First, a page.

Fukui University has been collaborating with CARECOM, an IoT solution provider for healthcare facilities, to ensure medical workers comply with guidelines for hand hygiene. Using CARECOM’s 3HS-AI monitoring system, sensors attached to hand sanitizer bottles that nurses carry transmit a Bluetooth® signal to locaters and Bluetooth receivers every 0.2 seconds. When the bottle is pumped, the pumping is detected by stopping the transmission, which informs the supervisor whether the nurses sanitized their hands at the proper time and where they did so.
Recently, I had a chance to talk with SMILE Unit Director Yuji Sakamoto from CARECOM, and he explained how their latest Bluetooth enabled solution enhances disinfection management in medical facilities.
Q&A with Yuji Sakamoto
Could you talk more about this solution and the impact it can have on healthcare facilities and patients?
Hand hygiene is a standard precaution, and it is required to prevent nosocomial infections. The proper introduction of hand-hygiene monitoring systems can increase the chances of developing strong hand sanitizing habits in a hospital or healthcare facility and contribute to the prevention of nosocomial infections.
The solution automatically monitors three moments of My 5 Moments for Hand Hygiene, which is defined by the World Health Organization (WHO) as the key moments when healthcare workers should perform hand hygiene. The three moments include: before touching a patient, after touching a patient, and after touching patient surroundings. The sensor devices transmit signals notifying the location information of each healthcare worker or the pumping of each hand-sanitizer spray. Consequently, this hand-hygiene monitoring system visualizes who used hand sanitizer and when and where they did so.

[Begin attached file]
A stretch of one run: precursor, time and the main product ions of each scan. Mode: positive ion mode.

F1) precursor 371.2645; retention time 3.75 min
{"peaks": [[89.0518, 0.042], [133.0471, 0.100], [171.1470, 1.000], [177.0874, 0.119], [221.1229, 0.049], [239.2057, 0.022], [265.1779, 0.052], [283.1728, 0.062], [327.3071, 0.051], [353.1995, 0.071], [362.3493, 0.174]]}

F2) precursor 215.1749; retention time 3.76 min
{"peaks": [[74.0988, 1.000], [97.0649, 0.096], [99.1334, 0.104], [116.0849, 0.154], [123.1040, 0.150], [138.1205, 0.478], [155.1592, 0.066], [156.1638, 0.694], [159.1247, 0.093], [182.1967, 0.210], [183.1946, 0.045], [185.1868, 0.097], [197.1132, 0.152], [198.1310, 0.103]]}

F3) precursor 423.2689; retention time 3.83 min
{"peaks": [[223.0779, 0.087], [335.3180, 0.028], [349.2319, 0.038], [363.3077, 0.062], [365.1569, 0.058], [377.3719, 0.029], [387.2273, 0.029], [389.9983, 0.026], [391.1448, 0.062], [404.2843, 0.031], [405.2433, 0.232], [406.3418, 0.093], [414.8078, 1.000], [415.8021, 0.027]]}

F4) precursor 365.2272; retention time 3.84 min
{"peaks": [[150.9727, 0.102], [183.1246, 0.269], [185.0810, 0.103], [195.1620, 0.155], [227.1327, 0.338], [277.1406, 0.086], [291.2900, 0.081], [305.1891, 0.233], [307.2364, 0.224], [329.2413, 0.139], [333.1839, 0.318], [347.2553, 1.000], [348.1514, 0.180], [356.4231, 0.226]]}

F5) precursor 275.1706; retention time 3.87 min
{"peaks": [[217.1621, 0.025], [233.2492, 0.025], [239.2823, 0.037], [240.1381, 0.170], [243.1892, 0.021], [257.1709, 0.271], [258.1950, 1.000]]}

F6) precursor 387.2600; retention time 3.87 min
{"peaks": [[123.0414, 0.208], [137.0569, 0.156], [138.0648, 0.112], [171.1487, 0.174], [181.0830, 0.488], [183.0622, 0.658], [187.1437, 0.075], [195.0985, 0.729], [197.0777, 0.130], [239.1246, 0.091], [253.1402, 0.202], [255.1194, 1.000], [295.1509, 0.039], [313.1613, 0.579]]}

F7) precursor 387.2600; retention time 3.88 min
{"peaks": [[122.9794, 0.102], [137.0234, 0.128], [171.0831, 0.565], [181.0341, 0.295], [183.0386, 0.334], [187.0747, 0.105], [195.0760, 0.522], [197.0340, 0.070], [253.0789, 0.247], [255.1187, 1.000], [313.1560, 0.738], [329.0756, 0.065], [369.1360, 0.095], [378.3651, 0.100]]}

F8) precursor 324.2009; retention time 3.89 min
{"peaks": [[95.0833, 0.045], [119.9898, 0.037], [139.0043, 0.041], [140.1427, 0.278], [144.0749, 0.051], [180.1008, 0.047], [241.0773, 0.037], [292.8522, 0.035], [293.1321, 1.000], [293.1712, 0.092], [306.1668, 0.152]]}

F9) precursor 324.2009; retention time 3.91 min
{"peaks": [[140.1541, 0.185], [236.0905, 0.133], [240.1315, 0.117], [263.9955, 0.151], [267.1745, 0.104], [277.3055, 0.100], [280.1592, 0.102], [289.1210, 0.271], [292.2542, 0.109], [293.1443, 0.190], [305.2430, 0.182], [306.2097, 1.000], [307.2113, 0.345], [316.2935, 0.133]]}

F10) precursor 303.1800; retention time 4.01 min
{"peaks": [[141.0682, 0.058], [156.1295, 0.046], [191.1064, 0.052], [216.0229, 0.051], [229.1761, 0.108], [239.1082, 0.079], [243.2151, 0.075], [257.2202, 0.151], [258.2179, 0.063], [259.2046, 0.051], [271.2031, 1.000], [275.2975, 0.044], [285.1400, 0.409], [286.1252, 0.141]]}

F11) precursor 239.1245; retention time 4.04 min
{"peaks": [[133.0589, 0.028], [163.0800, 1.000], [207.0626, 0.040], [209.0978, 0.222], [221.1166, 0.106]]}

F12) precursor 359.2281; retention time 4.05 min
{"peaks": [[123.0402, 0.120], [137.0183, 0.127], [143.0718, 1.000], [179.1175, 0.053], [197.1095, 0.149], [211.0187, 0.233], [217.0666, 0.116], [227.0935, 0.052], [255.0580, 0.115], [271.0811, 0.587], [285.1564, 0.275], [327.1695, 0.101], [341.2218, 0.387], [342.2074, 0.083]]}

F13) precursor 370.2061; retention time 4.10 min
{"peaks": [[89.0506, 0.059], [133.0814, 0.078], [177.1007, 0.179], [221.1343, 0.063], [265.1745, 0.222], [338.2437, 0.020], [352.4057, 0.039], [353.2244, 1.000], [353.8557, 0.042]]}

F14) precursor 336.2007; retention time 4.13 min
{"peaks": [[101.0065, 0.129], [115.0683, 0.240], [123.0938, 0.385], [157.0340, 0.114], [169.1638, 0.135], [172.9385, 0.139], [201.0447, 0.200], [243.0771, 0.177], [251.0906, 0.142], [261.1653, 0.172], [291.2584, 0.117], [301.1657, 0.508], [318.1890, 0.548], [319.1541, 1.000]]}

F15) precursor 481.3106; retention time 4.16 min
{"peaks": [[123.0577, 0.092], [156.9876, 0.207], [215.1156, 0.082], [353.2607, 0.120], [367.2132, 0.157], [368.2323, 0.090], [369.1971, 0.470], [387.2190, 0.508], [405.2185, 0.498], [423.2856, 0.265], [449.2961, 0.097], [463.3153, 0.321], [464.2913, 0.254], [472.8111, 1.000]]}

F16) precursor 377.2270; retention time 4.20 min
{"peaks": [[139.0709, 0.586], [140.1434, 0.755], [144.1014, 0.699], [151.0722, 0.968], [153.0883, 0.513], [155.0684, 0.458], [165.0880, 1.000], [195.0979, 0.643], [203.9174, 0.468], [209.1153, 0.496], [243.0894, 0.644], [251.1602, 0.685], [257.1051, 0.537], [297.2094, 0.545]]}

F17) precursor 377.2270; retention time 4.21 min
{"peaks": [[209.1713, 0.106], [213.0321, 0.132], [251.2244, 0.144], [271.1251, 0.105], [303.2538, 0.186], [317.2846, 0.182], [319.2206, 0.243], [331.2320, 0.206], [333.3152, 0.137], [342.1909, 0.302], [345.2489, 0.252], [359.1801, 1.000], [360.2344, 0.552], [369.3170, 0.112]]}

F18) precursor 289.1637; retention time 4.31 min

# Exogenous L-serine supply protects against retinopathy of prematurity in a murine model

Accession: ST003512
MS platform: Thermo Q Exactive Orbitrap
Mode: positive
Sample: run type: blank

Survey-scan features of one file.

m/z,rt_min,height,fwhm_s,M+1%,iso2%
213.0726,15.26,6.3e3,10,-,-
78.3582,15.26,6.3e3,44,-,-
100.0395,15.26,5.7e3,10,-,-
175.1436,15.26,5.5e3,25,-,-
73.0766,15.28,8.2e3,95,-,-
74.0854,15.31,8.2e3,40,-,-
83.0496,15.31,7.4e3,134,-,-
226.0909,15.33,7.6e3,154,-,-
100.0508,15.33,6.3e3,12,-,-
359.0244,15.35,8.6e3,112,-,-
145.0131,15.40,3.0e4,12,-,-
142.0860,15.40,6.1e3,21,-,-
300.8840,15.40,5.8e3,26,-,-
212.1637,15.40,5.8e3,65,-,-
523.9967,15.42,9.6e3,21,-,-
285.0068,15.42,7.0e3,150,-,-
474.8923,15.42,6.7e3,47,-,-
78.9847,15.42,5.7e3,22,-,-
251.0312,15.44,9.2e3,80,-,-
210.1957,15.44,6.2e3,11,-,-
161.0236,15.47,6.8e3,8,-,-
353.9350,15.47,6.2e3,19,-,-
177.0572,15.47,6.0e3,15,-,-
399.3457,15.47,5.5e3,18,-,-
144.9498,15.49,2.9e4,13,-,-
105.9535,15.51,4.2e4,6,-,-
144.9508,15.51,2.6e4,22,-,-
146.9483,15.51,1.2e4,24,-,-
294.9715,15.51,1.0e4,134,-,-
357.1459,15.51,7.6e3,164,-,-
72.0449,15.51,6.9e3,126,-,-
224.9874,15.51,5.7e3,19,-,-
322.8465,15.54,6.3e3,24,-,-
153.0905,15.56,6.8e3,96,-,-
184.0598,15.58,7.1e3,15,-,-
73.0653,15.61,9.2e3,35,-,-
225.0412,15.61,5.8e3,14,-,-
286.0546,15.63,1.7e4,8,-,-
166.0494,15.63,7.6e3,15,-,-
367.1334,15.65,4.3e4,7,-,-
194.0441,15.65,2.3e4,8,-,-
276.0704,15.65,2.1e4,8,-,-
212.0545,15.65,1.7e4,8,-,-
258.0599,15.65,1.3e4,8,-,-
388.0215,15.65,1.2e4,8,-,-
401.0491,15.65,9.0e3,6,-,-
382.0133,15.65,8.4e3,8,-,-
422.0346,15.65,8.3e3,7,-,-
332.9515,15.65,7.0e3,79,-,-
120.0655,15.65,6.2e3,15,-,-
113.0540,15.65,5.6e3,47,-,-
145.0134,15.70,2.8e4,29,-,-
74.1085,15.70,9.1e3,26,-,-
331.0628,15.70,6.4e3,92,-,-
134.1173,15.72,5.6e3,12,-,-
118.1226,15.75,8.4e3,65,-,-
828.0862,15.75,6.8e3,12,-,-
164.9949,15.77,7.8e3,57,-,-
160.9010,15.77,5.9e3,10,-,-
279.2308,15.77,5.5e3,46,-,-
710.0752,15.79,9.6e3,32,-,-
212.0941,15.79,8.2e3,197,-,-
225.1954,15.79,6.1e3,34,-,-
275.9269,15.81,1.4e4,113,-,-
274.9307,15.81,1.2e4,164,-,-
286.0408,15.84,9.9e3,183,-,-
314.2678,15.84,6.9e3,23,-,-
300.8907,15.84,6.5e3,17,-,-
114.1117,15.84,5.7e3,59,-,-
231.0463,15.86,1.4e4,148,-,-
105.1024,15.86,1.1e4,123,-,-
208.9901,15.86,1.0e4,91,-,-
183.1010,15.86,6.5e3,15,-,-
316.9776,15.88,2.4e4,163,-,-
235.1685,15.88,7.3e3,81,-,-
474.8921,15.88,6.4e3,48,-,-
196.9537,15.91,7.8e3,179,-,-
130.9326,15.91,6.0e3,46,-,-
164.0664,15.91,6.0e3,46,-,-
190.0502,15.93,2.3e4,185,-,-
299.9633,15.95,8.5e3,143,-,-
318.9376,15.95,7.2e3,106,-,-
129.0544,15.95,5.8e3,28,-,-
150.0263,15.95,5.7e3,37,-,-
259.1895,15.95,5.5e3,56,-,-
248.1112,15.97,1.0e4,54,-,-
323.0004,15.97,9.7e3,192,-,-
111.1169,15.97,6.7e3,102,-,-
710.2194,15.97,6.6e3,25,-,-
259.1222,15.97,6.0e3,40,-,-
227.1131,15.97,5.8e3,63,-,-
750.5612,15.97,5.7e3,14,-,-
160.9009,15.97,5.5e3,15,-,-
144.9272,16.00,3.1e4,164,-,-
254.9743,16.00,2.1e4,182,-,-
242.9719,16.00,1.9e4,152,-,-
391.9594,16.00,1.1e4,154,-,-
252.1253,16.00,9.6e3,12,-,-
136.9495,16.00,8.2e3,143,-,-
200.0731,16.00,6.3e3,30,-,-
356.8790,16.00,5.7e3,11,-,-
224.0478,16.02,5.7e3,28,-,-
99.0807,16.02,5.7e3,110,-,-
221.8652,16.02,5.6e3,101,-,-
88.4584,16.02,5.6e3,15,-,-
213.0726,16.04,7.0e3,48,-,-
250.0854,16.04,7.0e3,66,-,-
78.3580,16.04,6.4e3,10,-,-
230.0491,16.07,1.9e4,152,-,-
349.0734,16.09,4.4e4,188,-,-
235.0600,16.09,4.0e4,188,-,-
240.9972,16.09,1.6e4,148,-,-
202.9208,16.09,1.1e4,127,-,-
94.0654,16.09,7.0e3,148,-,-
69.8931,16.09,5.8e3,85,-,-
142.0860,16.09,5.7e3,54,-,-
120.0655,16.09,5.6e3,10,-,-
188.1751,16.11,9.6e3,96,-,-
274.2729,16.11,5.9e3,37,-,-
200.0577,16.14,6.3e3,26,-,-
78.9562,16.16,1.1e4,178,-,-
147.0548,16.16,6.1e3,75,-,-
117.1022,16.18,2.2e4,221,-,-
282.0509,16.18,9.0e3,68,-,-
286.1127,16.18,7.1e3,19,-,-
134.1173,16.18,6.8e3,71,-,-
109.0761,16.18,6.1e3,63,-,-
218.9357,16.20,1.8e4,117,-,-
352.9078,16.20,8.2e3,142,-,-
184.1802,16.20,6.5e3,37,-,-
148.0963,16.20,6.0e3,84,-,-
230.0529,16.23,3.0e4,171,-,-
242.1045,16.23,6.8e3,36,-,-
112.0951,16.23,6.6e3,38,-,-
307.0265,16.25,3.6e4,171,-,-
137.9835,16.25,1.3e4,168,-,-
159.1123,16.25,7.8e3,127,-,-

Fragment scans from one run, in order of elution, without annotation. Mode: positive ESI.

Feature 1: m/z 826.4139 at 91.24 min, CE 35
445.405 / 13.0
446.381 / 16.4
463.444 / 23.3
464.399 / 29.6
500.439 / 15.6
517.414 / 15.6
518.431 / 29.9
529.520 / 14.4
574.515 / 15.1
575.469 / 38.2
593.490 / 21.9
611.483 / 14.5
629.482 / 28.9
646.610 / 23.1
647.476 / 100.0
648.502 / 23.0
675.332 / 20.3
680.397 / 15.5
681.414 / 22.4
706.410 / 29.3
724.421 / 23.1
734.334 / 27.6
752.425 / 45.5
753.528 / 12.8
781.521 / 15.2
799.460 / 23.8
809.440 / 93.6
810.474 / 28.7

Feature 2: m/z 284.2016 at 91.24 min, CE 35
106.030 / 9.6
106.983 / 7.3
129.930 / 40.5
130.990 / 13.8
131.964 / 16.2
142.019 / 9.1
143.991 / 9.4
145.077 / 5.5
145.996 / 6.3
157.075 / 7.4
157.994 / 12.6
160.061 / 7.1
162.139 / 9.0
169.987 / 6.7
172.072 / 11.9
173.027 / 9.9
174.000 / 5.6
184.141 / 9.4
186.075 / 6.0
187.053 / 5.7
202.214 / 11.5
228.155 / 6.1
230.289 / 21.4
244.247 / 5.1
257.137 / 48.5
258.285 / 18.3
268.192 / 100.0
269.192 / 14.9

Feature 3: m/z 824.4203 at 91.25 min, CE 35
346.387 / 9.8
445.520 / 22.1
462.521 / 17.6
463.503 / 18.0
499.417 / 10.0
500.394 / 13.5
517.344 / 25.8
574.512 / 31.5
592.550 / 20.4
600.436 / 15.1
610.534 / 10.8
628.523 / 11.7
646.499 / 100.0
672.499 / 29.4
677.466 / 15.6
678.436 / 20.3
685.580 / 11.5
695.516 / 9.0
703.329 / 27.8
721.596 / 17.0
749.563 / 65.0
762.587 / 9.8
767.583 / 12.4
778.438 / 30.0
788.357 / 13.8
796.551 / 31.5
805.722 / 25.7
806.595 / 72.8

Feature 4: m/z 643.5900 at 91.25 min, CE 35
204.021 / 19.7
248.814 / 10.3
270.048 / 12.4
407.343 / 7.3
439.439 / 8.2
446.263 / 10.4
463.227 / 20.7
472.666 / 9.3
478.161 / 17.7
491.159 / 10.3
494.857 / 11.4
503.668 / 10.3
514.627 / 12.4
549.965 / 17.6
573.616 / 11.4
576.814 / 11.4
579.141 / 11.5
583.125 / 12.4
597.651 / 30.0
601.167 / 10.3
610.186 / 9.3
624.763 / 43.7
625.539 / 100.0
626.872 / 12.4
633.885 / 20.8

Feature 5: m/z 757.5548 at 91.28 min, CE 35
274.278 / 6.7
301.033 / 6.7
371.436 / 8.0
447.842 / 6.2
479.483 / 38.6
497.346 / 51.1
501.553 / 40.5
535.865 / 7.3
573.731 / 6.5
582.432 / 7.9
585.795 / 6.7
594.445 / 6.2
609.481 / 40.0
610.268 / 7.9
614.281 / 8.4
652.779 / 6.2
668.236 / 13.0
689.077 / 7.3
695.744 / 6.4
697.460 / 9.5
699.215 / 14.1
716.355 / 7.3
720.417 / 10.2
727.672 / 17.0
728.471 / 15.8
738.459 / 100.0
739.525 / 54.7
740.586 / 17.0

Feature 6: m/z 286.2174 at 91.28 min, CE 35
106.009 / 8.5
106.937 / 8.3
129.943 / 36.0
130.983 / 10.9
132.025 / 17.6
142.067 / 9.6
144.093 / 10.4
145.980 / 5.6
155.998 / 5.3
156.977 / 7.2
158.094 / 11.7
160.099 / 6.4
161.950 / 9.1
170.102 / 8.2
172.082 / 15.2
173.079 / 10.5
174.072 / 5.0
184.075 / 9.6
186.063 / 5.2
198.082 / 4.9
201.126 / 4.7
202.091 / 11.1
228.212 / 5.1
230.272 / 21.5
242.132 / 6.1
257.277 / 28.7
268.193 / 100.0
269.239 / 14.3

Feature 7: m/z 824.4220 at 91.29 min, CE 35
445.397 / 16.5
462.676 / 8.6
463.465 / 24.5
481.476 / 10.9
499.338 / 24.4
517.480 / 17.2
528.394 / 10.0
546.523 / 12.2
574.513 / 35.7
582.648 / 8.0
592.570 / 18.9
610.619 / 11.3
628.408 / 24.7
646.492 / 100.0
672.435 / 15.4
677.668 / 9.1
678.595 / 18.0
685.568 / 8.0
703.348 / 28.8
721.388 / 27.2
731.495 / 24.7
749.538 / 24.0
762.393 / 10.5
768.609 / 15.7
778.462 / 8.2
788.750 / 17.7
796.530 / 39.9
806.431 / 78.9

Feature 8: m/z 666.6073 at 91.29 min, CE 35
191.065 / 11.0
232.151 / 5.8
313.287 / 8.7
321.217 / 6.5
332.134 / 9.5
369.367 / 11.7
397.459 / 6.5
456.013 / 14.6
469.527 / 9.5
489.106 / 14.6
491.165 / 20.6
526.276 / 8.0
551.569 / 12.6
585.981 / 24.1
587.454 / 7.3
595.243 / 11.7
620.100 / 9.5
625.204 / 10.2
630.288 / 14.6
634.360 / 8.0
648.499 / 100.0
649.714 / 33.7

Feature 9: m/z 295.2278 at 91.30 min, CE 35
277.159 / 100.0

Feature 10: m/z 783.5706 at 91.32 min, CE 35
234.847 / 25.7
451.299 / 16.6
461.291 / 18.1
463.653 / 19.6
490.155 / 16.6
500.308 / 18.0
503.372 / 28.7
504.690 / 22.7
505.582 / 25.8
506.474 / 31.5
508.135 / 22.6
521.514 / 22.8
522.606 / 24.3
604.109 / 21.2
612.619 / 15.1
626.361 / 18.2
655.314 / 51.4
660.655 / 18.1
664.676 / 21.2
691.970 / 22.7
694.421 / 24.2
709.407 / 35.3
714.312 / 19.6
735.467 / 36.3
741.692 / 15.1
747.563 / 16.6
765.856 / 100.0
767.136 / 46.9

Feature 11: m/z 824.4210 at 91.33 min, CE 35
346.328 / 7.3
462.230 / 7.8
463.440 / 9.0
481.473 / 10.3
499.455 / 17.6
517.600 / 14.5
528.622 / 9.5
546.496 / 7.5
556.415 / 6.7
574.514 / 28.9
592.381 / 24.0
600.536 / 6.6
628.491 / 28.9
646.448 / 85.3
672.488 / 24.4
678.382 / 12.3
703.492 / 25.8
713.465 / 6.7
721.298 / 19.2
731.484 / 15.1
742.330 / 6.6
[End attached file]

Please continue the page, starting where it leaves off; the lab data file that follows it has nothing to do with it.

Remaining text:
How long has this solution been in place?
Demonstration experiments have been carried out for approximately the last three years, and the solution was launched in the summer of 2019.
Are there any hospitals or organizations, in addition to the University of Fukui Hospital, to use this solution?
Nagoya University Hospital is also using this solution. Also, we are currently providing the solution to five other hospitals for a limited time. We are also looking to introduce the solution into advanced acute-care environments, including ICU.
The Bluetooth direction finding feature allows devices to determine the direction of a Bluetooth signal, thereby enabling the development of Bluetooth proximity solutions that can understand device direction as well as Bluetooth positioning systems that can achieve down to centimeter-level location accuracy.
Have hospitals using CARECOM’s monitoring system seen results?
According to the University of Fukui Hospital, the number of times healthcare professionals sanitized their hands while attending to patients increased by more than 300%. Also, based on an experiment conducted at the Nagoya University Hospital, the total amount of hand sanitizer nurses used increased by 40%. The solution is useful because hand hygiene is monitored automatically without any need for medical staff to interrupt their daily tasks.
How does Bluetooth technology contribute to your hand hygiene monitoring solution?
Bluetooth technology is utilized for positioning medical staff and detecting the use of hand sanitizer. Sensors are placed on hand-sanitizer sprays and carried by medical staff who don’t have the sprays with them. The sensor devices transmit the Bluetooth radio signal at all times. Locators using angle-of-arrival (AoA) technology receive the signal and enable high-precision positioning, from which supervisors can tell whether medical staff goes in or out of patients’ rooms. The sensor on the spray further detects pumping, whether it is carried by a nurse or it is a non-portable one, which indicates hand hygiene is performed. When a healthcare worker uses a spray set on a specific spot, the monitoring system identifies them from their location information. The combination of data received makes it possible to automatically monitor hand-hygiene status before and after medical staff are in patients’ rooms.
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